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Yeah, they said no pictures, but you know, I still lead that Patti Smith, punk rock, kinda life. 

 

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An Evening with Patti Smith, Austin, Texas 4/30/2013

ImagePunk rock isn’t dead…. and this kid proves it. 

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She has a better vest than I ever had. 

Stuubs, the barbecue sauce guy, has a restaurant in Austin with a “amphitheater” in the back and that’s where Patti Smith played this Tuesday night.  I got there early enough so that I could get in close but, by the end of the night, there was a perfect storm 6’6″ guys standing directly in front of me. 

I was expecting a to hear most of Banga that night since the tour was to support that album.  I was pleasantly surprised at the play list:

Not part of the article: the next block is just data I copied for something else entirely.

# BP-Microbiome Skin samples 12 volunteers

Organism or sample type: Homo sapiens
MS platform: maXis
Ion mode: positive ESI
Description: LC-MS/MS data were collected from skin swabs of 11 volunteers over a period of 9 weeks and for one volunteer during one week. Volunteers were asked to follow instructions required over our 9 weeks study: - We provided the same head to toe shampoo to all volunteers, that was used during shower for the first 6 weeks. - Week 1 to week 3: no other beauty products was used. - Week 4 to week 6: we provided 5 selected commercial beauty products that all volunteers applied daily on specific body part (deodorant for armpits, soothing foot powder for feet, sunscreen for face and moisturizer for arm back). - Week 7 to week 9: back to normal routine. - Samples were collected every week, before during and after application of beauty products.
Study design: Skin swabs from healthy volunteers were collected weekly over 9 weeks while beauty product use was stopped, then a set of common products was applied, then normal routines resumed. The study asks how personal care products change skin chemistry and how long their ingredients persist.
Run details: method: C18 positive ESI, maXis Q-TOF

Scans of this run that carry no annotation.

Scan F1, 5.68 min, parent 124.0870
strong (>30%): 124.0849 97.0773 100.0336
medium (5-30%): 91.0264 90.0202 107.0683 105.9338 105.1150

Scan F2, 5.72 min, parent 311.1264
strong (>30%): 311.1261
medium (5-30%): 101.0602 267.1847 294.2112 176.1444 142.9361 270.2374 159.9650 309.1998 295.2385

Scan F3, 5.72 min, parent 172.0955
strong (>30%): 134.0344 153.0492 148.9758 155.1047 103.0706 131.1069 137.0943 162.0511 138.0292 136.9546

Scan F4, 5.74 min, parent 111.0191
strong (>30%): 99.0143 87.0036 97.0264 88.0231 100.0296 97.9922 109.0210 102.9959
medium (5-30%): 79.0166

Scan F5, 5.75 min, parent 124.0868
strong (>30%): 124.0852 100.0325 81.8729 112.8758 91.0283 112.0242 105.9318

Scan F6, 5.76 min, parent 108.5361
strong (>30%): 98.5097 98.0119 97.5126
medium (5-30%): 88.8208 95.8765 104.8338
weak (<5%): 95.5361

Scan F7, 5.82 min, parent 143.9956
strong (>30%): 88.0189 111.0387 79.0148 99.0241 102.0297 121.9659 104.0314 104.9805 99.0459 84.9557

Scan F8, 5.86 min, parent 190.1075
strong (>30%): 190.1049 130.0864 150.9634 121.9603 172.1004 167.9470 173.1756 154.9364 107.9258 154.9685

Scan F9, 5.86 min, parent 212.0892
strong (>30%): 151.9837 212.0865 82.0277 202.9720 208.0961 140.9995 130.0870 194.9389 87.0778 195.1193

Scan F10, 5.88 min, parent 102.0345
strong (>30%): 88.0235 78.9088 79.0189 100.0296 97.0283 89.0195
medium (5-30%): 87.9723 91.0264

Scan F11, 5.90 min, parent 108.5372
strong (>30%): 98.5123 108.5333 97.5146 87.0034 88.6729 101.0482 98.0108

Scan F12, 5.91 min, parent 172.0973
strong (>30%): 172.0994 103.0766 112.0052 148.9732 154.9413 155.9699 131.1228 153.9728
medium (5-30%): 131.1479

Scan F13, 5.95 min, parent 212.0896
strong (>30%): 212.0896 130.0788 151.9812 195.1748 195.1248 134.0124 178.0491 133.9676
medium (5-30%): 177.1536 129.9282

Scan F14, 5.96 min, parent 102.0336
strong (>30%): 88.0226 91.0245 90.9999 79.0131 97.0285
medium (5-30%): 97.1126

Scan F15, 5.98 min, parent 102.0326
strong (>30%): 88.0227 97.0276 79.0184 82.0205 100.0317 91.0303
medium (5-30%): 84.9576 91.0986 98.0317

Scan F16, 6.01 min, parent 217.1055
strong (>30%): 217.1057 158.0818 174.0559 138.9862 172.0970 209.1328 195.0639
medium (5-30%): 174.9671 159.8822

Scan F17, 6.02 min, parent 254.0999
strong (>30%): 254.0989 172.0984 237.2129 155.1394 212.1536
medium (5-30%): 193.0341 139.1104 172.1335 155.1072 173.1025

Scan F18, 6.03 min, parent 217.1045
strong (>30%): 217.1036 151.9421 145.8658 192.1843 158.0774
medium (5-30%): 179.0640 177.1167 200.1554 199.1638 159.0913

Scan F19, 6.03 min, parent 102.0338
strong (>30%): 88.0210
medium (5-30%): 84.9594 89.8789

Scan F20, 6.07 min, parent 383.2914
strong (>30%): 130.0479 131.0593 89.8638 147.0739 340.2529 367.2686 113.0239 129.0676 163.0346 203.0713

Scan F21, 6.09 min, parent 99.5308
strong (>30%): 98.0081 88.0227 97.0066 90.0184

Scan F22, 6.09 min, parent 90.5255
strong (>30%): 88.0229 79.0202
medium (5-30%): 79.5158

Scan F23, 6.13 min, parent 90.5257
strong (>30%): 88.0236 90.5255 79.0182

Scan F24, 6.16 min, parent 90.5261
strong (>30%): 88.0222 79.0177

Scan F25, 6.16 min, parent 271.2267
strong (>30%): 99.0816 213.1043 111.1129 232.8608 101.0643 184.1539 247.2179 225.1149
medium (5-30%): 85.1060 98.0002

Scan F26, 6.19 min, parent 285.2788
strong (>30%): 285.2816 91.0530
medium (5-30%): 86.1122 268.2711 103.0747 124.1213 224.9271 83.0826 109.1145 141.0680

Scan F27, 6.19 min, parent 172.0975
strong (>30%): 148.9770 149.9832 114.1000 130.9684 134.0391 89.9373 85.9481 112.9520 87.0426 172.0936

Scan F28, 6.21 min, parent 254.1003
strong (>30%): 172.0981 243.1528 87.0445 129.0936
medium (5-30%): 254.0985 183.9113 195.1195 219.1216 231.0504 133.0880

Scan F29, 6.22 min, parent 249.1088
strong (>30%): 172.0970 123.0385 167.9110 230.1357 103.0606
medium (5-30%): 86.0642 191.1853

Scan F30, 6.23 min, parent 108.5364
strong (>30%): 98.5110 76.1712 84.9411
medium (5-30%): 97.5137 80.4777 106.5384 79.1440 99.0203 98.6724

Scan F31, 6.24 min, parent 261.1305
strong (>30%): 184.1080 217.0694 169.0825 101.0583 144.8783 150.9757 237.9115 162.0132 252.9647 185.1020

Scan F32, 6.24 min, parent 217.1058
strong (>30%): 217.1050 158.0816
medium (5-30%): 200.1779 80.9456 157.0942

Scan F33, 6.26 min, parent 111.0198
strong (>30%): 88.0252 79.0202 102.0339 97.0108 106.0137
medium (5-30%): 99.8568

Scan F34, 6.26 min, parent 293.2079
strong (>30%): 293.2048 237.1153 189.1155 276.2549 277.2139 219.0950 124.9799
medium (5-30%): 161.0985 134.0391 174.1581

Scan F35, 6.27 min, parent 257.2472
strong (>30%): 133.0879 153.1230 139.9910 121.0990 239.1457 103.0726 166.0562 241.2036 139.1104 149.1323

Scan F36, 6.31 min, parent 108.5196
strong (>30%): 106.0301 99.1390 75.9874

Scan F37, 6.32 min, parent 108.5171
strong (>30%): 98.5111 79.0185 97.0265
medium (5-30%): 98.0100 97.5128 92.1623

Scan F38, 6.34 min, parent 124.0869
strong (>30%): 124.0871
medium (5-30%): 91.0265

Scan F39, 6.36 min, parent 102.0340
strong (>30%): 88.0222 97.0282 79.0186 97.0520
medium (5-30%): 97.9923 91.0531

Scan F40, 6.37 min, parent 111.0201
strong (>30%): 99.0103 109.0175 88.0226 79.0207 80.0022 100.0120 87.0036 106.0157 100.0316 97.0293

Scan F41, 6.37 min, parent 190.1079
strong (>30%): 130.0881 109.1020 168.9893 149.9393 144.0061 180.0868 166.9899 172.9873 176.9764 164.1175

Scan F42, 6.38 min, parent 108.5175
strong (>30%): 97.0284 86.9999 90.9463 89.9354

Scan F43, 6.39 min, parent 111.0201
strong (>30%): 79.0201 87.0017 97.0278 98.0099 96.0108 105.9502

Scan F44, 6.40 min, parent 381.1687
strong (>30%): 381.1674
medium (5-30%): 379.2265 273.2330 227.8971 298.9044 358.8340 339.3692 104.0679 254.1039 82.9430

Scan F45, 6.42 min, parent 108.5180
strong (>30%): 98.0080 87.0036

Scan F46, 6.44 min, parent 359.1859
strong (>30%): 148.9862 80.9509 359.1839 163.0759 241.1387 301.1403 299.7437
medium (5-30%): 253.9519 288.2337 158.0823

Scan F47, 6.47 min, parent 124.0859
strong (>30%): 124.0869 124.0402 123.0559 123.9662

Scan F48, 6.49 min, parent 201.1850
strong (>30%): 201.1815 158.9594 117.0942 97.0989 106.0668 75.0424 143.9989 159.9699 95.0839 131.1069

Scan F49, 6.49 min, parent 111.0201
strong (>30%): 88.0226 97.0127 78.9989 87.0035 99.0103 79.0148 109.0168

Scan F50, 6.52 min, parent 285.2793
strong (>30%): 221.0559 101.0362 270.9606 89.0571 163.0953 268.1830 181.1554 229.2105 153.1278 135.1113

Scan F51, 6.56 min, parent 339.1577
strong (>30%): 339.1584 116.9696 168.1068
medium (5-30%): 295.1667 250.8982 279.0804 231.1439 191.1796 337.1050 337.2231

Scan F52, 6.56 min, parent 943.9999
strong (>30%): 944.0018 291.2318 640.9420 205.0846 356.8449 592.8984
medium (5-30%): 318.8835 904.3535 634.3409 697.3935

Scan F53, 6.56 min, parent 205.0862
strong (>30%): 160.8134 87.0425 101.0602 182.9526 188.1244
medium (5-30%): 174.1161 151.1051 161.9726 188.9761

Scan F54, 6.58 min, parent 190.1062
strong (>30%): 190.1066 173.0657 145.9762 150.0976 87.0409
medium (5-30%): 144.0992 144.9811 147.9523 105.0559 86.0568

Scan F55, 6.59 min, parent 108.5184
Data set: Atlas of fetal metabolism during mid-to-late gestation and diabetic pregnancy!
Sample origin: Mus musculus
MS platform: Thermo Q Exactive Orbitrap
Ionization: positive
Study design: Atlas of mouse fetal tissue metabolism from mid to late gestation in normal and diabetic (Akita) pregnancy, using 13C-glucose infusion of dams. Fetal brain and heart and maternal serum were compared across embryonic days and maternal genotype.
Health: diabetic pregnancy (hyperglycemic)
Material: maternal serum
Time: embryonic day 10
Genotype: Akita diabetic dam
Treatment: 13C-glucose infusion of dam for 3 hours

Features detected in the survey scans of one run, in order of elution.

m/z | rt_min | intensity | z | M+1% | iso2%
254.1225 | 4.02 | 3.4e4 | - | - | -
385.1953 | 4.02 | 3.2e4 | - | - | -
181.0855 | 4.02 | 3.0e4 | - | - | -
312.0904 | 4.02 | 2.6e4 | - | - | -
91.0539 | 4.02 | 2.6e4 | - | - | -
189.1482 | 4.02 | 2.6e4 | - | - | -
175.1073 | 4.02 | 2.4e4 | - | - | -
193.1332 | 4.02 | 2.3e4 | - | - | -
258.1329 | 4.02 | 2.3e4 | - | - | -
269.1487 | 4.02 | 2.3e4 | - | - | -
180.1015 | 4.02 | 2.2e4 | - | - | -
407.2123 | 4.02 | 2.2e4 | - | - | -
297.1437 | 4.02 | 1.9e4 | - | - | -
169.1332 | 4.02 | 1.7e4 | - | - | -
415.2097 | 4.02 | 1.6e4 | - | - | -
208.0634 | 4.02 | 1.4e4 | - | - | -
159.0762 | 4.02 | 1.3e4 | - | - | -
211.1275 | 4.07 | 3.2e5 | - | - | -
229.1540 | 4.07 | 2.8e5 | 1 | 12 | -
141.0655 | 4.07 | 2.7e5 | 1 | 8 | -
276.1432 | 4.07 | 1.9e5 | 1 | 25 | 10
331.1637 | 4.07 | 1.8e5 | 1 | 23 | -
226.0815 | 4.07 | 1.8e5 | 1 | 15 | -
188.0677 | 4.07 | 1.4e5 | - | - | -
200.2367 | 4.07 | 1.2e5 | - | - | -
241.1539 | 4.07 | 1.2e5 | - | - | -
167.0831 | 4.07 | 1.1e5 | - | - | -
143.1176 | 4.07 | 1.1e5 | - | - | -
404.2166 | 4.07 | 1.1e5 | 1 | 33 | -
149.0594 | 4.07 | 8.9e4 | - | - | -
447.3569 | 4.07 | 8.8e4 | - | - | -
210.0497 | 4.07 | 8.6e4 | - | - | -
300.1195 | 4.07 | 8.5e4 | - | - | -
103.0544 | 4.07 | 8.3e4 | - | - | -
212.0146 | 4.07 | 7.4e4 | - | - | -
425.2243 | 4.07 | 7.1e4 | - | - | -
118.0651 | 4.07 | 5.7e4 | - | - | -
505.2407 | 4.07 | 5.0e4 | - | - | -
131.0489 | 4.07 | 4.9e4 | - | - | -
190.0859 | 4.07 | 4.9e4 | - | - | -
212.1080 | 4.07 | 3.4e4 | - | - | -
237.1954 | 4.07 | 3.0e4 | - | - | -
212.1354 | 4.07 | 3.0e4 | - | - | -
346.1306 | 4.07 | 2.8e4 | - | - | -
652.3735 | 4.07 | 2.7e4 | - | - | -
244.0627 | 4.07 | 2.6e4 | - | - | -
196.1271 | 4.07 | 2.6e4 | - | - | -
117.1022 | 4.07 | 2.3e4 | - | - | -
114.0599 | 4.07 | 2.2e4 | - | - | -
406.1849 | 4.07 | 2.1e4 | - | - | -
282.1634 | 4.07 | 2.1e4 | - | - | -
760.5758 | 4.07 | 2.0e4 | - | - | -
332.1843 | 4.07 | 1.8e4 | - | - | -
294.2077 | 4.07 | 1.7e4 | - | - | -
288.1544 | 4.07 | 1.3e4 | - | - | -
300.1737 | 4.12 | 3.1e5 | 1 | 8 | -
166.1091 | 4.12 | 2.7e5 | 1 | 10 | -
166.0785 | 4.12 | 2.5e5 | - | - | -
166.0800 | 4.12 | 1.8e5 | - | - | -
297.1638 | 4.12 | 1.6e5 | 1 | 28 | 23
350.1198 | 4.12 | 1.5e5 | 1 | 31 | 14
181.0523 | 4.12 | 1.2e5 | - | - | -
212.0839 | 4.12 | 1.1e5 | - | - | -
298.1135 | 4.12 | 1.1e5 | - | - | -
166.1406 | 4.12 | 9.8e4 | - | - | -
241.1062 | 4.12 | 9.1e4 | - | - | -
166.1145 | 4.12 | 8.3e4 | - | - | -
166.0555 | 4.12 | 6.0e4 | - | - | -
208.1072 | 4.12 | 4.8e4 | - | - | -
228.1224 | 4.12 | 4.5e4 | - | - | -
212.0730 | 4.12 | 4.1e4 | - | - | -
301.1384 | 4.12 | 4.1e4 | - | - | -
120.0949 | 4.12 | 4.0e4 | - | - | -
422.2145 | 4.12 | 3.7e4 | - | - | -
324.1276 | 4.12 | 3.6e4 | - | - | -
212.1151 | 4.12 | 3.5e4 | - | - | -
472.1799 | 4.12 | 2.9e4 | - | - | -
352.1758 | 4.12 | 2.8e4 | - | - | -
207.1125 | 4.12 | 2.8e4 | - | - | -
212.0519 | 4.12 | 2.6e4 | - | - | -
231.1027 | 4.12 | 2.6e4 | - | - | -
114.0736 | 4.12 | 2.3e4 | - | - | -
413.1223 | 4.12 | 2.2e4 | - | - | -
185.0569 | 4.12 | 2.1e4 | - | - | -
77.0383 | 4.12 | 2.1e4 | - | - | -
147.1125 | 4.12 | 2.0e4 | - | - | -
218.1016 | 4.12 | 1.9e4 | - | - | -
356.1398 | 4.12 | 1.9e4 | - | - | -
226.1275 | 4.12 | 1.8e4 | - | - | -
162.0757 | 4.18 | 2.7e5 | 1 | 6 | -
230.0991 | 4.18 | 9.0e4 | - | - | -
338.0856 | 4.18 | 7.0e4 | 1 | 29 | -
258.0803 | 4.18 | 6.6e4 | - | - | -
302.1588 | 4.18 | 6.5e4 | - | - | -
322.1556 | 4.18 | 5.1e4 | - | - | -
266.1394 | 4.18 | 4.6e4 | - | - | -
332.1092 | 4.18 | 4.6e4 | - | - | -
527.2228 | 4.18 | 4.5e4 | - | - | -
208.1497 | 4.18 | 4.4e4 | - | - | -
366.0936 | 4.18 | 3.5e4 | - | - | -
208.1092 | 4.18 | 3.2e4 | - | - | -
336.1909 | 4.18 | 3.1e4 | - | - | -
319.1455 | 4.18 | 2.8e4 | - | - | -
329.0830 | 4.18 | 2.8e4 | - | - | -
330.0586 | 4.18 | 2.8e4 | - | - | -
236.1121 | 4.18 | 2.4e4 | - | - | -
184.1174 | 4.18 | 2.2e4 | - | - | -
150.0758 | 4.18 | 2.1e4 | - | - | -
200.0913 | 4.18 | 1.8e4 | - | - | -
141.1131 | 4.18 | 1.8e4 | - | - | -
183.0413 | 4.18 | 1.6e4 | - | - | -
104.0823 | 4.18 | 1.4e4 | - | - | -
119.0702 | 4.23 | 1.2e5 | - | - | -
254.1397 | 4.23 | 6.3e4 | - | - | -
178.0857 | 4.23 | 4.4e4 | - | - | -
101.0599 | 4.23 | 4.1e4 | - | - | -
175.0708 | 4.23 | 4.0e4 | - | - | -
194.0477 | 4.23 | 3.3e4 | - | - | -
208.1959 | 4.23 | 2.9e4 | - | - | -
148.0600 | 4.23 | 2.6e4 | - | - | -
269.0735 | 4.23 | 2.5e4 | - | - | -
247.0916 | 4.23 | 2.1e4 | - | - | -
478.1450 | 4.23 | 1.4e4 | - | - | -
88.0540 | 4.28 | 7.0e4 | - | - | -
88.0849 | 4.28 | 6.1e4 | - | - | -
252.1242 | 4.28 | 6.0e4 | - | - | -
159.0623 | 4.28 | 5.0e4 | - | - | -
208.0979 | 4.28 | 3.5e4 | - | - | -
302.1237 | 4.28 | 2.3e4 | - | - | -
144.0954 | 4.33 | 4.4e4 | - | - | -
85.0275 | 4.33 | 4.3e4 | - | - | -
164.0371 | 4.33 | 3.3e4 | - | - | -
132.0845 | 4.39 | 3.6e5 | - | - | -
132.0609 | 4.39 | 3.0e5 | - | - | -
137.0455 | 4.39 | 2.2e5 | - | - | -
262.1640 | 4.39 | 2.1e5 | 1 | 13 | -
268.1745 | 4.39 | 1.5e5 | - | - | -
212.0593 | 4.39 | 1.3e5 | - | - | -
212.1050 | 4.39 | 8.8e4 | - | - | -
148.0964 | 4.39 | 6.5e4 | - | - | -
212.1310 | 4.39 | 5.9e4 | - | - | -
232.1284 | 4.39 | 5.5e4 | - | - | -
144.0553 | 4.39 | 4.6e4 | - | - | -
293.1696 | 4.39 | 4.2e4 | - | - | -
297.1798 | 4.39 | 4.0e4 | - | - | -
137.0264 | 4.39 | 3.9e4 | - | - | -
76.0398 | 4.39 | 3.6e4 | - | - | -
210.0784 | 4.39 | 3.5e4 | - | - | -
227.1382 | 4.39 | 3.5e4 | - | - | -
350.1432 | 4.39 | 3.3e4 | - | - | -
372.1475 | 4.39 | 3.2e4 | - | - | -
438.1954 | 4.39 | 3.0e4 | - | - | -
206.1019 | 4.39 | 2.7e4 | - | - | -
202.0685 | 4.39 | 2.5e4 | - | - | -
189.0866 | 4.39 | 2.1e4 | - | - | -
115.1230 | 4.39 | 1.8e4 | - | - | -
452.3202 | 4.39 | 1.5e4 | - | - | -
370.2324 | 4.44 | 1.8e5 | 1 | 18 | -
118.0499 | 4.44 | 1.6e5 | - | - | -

Redondo Beach

April Fool

My Blaken Year

Fuji-San

Land

This is the Girl

Shake out the Ghost

Beneath the Southern Cross

Wing 

Dancing Barefoot

Lenny Kaye and Tony Shanahan did a meddle that included The Night Time is the Right Time and Cry Baby Cry

Patti came back for

Because the Night

Pissing in the River

Gloria

and the encores were

It’s Dream

Banga 

People Have the Power

Patti was energetic and interacted with the crowd. I was happy to hear a few of my very favorites Blaken Years, Shake Out the Ghost, and Redondo Beach. She became complete absorbed in Pissing in the River and I could have sworn she turned twenty years younger following up with Gloria. People Have the Power was the perfect closing song as the Stubbs is in the shadows of the Texas State Capitol. All and all a very amazing night.